- مبلغ: ۸۶,۰۰۰ تومان
- مبلغ: ۹۱,۰۰۰ تومان
A questioning nature and professional skepticism are fundamental requirements for auditors to conduct high quality audits and facilitate appropriate financial reporting. This study considers whether computermediated communication (CMC) reduces auditors' questioning during interactions with the client, compared to face-to-face (FTF) communication. We also examine how nonverbal cues commonly associated with deception affect auditors' skeptical behavior. Based on partner interviews and a survey comparing partners/managers with staff, we find that partners are concerned with the increased use of CMC for a variety of reasons, and that staff are more comfortable using CMC in a wider array of audit settings than are managers and partners. Experimental results based on Social Presence Theory (SPT) demonstrate that FTF interactions include more content and follow-up questions (a key aspect of skepticism) than CMC. Additionally, auditors engage in fewer relationship-building statements when communicating electronically. Also consistent with SPT, auditors communicating electronically request more documentation, though they ask fewer questions in general. Finally, using a unique measure of auditor skepticism based on revealed behavior, we find that auditors were more skeptical if the controller displayed nonverbal cues associated with deception, than when these specific cues were not present or not observable (CMC). Our findings suggest that communication mediums with reduced channels (e.g., no audio or visual channels), such as CMC, are less appropriate for complex and unique problem solving tasks. When paired with the concern that younger staff auditors are more likely to engage in CMC, skeptical behavior could be stunted in the modern audit environment, impacting financial statement quality.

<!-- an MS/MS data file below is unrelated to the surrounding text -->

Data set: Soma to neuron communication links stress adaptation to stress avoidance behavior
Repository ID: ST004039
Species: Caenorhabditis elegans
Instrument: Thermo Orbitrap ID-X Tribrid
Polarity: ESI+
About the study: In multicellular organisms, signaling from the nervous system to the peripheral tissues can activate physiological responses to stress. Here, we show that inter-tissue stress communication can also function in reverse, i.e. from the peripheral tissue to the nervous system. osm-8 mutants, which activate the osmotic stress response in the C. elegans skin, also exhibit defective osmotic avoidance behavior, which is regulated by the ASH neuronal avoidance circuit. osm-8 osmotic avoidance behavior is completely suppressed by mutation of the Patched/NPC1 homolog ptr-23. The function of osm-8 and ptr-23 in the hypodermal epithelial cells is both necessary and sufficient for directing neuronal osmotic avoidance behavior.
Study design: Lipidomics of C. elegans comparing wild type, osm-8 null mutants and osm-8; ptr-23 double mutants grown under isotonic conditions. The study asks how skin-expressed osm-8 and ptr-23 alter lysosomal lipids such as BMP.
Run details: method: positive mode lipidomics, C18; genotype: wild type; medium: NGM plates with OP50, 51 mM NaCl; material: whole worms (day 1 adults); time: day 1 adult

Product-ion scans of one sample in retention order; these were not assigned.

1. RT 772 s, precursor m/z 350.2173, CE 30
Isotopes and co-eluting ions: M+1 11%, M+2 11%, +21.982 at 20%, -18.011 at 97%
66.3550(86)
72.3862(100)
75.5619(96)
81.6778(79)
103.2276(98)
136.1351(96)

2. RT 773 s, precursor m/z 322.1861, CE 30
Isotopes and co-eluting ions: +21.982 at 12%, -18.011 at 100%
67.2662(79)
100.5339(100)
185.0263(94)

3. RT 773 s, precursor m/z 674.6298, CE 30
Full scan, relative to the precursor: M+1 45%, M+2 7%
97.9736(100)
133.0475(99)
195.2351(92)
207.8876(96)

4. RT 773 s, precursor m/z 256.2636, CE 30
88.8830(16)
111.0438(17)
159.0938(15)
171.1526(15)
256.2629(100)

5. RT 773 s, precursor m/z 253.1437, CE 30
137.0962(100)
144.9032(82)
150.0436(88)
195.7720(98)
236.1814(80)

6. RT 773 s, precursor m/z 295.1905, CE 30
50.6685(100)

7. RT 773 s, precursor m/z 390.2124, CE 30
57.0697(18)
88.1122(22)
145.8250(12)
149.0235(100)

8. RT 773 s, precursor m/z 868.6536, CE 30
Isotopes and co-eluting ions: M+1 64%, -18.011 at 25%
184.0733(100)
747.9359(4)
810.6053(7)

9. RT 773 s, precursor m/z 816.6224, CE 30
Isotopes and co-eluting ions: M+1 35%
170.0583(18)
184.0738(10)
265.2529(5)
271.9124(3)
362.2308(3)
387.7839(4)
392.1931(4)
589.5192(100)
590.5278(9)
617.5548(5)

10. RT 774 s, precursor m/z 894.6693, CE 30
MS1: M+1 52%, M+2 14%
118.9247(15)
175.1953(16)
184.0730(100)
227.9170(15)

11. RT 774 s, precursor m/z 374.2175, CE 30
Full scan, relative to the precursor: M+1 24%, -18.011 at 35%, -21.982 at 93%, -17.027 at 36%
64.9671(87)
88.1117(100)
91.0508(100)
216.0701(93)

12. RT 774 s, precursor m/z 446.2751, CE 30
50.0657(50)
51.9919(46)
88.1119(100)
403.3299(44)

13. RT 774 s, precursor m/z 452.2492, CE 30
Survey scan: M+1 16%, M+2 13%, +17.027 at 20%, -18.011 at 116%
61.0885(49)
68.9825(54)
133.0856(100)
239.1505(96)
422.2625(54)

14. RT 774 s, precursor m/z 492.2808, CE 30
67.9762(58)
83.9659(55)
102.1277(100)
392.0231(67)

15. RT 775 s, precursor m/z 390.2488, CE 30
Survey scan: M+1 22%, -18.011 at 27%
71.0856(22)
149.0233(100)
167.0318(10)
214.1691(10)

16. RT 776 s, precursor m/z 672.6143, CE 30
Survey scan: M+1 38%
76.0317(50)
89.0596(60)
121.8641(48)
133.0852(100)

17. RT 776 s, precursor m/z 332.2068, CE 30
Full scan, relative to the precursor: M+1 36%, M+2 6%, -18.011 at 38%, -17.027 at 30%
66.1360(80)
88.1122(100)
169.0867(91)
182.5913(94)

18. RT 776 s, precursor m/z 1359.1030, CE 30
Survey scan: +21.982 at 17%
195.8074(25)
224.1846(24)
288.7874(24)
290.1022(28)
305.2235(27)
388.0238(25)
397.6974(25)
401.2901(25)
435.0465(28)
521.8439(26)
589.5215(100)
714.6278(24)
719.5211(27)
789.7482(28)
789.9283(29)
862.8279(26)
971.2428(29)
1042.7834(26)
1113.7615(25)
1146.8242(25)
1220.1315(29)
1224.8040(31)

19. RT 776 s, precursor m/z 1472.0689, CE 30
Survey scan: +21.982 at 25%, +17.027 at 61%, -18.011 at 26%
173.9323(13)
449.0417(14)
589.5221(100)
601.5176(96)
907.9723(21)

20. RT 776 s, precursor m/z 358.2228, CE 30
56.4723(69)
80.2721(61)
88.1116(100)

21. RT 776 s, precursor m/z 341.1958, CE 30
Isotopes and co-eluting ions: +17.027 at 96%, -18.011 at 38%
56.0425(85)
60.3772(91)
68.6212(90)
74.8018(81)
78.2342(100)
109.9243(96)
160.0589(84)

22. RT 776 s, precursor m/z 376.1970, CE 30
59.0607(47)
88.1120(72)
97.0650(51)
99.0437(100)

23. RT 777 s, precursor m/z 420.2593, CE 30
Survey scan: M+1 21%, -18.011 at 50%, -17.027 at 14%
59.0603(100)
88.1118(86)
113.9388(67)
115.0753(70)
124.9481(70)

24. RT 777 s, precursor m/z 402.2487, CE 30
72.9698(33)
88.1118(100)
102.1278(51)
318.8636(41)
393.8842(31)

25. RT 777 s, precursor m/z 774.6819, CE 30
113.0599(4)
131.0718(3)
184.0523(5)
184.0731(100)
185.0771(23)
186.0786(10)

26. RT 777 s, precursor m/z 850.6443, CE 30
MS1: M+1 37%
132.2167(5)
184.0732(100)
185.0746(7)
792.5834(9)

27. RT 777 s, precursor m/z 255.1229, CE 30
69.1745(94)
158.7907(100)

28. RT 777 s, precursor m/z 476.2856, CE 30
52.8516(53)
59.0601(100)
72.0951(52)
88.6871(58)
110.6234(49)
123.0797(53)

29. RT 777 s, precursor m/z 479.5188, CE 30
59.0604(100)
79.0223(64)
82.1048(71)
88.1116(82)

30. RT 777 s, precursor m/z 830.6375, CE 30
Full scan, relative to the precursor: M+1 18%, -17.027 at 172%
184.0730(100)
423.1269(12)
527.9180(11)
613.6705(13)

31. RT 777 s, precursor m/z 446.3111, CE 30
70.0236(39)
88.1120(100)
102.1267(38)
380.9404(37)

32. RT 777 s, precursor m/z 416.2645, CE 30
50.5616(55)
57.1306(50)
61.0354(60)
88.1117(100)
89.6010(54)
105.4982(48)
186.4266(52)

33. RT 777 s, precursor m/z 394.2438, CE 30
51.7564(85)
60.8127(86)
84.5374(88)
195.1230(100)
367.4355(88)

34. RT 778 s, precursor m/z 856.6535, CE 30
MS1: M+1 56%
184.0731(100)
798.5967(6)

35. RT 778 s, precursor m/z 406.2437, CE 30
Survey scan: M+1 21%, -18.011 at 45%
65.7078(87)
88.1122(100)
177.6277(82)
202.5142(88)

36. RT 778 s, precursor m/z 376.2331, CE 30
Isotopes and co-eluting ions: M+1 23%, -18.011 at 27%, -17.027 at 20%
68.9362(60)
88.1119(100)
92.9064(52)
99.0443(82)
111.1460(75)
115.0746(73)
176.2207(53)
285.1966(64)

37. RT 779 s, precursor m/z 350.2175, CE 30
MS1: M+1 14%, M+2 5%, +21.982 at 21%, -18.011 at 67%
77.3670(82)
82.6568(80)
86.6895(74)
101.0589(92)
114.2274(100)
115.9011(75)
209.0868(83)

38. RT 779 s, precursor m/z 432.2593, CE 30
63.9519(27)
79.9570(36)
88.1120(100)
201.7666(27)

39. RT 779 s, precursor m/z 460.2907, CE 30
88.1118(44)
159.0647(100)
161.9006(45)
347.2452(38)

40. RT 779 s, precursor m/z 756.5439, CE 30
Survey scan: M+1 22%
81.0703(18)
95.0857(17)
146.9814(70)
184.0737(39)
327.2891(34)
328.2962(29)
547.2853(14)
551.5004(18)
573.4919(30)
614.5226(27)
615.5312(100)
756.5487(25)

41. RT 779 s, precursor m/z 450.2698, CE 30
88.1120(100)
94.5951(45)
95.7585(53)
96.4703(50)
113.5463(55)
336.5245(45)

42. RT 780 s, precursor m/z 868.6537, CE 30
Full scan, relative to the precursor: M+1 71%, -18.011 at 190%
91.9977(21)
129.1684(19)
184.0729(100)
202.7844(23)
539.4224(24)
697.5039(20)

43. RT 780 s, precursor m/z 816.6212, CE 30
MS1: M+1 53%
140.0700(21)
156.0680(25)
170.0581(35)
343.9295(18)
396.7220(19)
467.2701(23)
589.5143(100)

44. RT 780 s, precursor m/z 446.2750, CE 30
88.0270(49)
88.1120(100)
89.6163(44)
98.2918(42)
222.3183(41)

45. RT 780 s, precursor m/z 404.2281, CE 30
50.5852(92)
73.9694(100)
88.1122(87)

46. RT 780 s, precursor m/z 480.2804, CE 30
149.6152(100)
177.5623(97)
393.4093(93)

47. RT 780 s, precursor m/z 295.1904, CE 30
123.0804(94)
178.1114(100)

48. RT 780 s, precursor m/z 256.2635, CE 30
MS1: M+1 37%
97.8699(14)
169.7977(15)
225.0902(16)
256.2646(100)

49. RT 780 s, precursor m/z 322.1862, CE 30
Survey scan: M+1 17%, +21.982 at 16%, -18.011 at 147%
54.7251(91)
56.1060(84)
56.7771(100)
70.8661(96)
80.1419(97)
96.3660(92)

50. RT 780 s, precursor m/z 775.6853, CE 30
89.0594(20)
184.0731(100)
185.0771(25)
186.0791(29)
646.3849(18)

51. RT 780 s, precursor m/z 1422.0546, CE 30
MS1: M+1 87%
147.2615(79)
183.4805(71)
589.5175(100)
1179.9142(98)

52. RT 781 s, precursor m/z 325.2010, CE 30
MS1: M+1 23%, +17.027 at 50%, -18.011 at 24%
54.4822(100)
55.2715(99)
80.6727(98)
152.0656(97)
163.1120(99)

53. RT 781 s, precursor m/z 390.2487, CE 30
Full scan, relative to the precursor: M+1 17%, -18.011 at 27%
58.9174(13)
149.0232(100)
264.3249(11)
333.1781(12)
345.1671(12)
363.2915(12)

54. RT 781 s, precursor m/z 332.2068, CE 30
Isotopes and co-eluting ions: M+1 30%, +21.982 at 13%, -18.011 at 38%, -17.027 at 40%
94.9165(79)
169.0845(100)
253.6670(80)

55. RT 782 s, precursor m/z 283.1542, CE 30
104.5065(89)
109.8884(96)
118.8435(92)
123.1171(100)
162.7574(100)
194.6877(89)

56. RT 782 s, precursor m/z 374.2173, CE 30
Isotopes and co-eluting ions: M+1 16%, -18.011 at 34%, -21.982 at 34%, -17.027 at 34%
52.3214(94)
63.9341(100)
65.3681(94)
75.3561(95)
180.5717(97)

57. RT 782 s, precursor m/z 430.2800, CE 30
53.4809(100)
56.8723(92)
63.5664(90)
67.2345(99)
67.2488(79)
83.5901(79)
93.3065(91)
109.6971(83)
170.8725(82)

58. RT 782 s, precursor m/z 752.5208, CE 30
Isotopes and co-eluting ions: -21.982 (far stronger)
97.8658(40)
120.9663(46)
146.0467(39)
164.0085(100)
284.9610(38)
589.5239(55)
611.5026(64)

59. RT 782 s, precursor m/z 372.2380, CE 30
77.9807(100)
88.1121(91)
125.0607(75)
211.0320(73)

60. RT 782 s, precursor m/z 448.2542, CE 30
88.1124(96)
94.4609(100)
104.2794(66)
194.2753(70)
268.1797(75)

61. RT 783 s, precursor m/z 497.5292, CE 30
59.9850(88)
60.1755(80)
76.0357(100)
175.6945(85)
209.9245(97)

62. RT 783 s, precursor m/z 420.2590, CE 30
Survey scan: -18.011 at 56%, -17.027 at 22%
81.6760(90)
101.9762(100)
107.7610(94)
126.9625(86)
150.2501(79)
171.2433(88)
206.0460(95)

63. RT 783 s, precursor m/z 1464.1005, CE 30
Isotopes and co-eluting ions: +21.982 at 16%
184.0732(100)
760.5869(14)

6. Discussion and limitations
In this study we examine how computer-mediated communication (CMC) changes the content of auditor-client interactions relative to face-to-face (FTF) communication. These practice concerns were made clear in semi-structured interviews with partners, who demonstrate unease regarding the extent that younger staff are using CMC relative to FTF communication. Results from a brief survey conducted with staff auditors, managers, and partners indicate that there are differences regarding perceptions of when to use CMC. While these differences were expected (Bergiel et al., 2008), the results indicate that staff auditors are likely using CMC in their interactions with the client more often than partners would prefer staff to use. Consistent with Social Presence Theory (SPT), results of our experiment suggest that, when communicating electronically, auditors ask fewer follow-up questions of the controller, have shorter overall interactions, and engage in less “back and forth” dialogue during the conversation. Further, auditors engage in fewer relationship-building statements when communicating electronically.
Consistent with theory, we also find that auditors communicating electronically request more documentation though they ask fewer questions in general. This application of SPT is an important contribution to accounting literature as technology and alternate forms of communication are increasing in the modern audit environment. For example, firms should be aware of, and perhaps include in training, the large difference occurring in the number of questions and the content of interactions between CMC and FTF.